Meanwhile, in Siberia, temperatures have dipped to -60° C (-76° F) in Oymyakon, the coldest permanently inhabited town in the world, where cars must be kept either running or in a heated garage. It has been reported that residents complain about the heat when summer temperatures approach 20° C (68° F).
The extreme cold is a result of the town’s location in a valley. Cold air settles in and is trapped, at least for the winter months.
COP23 Yields Mixed Results
The meeting in Bonn pursuant to the Paris climate agreement was the first since two countries joined and one announced its intention to withdraw. Most of the tough choices were put off until COP24 (or later — or, perhaps, never), but at least there is a mechanism in which 196-1/2 of the world’s 197 countries are participating devoted to dealing with climate change.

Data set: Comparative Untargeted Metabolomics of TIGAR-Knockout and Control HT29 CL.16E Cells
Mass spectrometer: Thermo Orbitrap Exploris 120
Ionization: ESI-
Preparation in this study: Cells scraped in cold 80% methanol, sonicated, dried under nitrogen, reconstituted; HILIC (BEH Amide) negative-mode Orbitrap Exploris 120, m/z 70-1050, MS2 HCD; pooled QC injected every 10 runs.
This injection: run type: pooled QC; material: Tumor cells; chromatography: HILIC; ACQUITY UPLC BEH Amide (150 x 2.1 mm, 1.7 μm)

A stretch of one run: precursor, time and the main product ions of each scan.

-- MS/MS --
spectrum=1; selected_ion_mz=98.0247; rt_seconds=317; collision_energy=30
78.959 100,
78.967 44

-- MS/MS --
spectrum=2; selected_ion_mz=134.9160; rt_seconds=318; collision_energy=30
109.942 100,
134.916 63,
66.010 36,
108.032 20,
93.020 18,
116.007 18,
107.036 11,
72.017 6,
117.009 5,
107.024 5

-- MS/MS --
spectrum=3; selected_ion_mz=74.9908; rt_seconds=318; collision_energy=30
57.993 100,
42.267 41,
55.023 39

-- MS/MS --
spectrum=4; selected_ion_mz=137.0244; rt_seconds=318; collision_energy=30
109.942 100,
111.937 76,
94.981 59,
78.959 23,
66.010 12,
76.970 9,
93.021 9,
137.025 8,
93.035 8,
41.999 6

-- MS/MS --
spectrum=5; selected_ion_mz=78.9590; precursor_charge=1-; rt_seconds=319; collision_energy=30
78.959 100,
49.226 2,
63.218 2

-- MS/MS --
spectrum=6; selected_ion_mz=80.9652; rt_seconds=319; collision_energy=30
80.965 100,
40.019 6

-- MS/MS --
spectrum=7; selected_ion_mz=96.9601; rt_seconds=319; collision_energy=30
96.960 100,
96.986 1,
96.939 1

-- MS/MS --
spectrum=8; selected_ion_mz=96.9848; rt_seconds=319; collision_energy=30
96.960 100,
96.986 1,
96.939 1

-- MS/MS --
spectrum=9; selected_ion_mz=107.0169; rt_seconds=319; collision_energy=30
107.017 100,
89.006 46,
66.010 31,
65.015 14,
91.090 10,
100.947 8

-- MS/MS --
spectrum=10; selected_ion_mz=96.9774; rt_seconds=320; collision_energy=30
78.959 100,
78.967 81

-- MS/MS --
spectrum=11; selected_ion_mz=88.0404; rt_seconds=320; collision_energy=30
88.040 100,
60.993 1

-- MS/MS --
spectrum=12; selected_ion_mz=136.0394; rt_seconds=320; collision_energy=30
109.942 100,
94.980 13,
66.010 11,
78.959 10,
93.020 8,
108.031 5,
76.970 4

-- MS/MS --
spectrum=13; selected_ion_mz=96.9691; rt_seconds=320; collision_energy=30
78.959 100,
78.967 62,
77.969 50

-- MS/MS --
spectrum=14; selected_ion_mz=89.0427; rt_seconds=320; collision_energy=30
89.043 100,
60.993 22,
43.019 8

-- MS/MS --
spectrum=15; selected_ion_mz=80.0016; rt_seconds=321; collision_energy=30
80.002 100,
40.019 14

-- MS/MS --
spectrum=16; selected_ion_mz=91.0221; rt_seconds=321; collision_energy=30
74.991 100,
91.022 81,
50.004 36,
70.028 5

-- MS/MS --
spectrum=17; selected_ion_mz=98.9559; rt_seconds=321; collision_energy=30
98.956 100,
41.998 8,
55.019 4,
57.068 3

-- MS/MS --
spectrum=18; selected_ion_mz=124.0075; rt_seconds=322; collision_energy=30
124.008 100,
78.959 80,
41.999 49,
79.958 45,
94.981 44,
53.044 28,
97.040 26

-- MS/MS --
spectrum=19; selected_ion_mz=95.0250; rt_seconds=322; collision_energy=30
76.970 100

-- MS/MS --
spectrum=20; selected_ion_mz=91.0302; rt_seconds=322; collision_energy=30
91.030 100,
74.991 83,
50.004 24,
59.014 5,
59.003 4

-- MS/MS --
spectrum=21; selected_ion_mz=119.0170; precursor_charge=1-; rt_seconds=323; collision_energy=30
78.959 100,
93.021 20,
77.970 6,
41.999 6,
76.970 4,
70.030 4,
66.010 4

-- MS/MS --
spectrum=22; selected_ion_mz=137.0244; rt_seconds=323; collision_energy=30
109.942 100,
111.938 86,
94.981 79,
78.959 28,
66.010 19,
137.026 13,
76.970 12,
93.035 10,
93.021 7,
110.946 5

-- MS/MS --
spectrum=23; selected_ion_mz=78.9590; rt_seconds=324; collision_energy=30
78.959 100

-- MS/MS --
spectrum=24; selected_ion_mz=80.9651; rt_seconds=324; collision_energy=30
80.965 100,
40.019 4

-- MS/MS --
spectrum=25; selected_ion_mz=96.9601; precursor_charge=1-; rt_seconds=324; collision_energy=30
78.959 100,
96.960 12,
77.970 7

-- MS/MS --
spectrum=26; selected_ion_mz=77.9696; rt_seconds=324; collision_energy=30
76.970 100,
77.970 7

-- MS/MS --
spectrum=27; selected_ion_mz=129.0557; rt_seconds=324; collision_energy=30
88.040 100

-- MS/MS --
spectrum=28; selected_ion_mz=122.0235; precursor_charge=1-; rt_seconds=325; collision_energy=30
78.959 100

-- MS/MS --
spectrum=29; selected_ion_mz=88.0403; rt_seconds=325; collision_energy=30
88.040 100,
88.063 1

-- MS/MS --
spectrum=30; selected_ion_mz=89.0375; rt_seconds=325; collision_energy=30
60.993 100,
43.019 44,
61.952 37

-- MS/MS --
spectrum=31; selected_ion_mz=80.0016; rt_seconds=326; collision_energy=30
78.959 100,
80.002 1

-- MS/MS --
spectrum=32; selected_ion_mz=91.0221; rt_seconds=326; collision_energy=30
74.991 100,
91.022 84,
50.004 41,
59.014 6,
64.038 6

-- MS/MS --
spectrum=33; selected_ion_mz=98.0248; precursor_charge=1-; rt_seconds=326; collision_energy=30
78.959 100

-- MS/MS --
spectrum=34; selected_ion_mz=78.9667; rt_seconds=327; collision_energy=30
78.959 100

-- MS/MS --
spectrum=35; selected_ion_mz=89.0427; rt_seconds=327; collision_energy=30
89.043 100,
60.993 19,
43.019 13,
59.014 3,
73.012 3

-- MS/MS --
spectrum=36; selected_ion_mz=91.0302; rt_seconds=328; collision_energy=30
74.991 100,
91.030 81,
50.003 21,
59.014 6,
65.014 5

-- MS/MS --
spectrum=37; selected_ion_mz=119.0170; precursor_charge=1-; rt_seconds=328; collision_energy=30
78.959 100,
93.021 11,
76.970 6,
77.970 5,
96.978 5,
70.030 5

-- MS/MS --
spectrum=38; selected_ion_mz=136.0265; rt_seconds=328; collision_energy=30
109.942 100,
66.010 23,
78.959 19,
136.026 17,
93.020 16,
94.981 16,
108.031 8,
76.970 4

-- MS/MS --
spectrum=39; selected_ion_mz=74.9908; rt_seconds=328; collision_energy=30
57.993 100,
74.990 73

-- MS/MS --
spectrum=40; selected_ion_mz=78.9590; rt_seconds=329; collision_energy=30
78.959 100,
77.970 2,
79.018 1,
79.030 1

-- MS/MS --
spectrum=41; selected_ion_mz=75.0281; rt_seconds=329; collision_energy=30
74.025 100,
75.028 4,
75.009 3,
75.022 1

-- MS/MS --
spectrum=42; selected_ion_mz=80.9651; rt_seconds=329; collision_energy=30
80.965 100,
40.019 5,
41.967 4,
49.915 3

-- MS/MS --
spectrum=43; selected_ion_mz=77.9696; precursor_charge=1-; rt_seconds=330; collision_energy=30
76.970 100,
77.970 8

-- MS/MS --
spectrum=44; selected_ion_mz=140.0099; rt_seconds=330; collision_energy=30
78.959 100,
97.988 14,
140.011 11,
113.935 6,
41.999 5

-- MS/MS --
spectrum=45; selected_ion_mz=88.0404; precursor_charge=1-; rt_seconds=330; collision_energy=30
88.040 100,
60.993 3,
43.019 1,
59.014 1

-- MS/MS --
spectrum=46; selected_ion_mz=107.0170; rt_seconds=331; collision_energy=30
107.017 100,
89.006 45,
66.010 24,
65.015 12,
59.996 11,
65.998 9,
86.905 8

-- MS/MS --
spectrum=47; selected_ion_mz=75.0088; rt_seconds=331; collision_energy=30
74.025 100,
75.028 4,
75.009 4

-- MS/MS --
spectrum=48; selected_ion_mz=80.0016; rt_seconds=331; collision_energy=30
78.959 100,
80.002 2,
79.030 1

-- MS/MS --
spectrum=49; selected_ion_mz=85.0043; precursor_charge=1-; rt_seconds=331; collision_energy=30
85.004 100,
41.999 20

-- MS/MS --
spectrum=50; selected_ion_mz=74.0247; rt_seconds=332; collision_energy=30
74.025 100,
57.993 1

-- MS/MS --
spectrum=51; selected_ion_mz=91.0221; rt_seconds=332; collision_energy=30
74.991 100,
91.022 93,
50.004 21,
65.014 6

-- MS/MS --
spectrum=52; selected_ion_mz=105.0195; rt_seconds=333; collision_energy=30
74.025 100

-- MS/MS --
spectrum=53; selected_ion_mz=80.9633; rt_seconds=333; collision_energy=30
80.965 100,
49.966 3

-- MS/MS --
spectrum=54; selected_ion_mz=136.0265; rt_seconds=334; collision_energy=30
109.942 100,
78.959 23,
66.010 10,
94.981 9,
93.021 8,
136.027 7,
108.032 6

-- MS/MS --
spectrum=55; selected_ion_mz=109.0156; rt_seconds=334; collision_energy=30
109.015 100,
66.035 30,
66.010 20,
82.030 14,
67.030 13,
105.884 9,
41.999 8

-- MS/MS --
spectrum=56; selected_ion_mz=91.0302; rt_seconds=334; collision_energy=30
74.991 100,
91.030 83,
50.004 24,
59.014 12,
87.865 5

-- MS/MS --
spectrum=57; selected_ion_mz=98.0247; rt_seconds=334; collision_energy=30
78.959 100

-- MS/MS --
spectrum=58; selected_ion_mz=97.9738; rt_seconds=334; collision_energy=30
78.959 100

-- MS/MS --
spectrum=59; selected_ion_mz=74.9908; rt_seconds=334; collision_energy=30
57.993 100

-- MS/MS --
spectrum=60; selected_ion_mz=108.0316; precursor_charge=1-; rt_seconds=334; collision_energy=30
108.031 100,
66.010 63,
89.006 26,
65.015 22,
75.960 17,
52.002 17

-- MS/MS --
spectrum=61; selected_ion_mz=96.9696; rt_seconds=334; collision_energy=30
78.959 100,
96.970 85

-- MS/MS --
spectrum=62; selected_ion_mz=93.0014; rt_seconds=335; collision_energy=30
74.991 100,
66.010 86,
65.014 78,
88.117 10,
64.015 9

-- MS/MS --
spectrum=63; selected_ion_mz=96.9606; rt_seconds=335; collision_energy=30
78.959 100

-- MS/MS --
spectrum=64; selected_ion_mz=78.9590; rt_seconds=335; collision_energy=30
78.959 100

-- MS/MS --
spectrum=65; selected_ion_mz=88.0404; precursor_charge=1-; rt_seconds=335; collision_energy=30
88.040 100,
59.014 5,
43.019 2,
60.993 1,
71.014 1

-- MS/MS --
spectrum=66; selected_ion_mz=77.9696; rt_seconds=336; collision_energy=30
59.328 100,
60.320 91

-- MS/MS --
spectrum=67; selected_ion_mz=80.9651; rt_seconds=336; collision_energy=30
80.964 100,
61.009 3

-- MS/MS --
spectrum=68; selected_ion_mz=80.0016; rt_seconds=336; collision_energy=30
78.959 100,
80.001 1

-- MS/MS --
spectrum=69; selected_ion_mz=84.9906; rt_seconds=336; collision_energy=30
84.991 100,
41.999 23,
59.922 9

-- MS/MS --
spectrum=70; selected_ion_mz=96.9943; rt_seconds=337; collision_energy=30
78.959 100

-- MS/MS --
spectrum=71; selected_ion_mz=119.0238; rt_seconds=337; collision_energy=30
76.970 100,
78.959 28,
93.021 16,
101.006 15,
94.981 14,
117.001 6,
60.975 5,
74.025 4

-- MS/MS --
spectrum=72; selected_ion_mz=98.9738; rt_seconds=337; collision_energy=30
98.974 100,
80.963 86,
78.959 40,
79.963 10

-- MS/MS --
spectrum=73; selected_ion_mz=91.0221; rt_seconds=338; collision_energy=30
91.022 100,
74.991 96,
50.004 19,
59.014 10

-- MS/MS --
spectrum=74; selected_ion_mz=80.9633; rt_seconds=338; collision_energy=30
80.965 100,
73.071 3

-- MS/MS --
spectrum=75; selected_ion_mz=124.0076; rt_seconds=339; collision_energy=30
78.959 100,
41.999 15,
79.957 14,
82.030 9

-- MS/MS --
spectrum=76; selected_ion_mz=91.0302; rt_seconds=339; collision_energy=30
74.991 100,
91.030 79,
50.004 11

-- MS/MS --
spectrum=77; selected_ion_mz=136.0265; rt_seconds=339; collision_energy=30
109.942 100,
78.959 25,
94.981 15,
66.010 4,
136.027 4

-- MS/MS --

Perhaps the most significant movement was the serious participation in the conference of non-state entities from the United States that represented 54% of the country’s population. Governments are notoriously slow to move, and though most of them recognize that global warming is a serious problem, their leaders have other things on their minds: nuclear proliferation, the global economy, and refugees from war, to name just a few.
Non-governmental entities may prove to be more effective in taking action against global warming than those representing governments; President Trump may have done the world a favor.
The next Climate Change Checkup will be published after the mid-month report by NOAA on November global temperatures.© Copyright 2017 Jon Plotkin, All rights Reserved. Written For: Decoded Science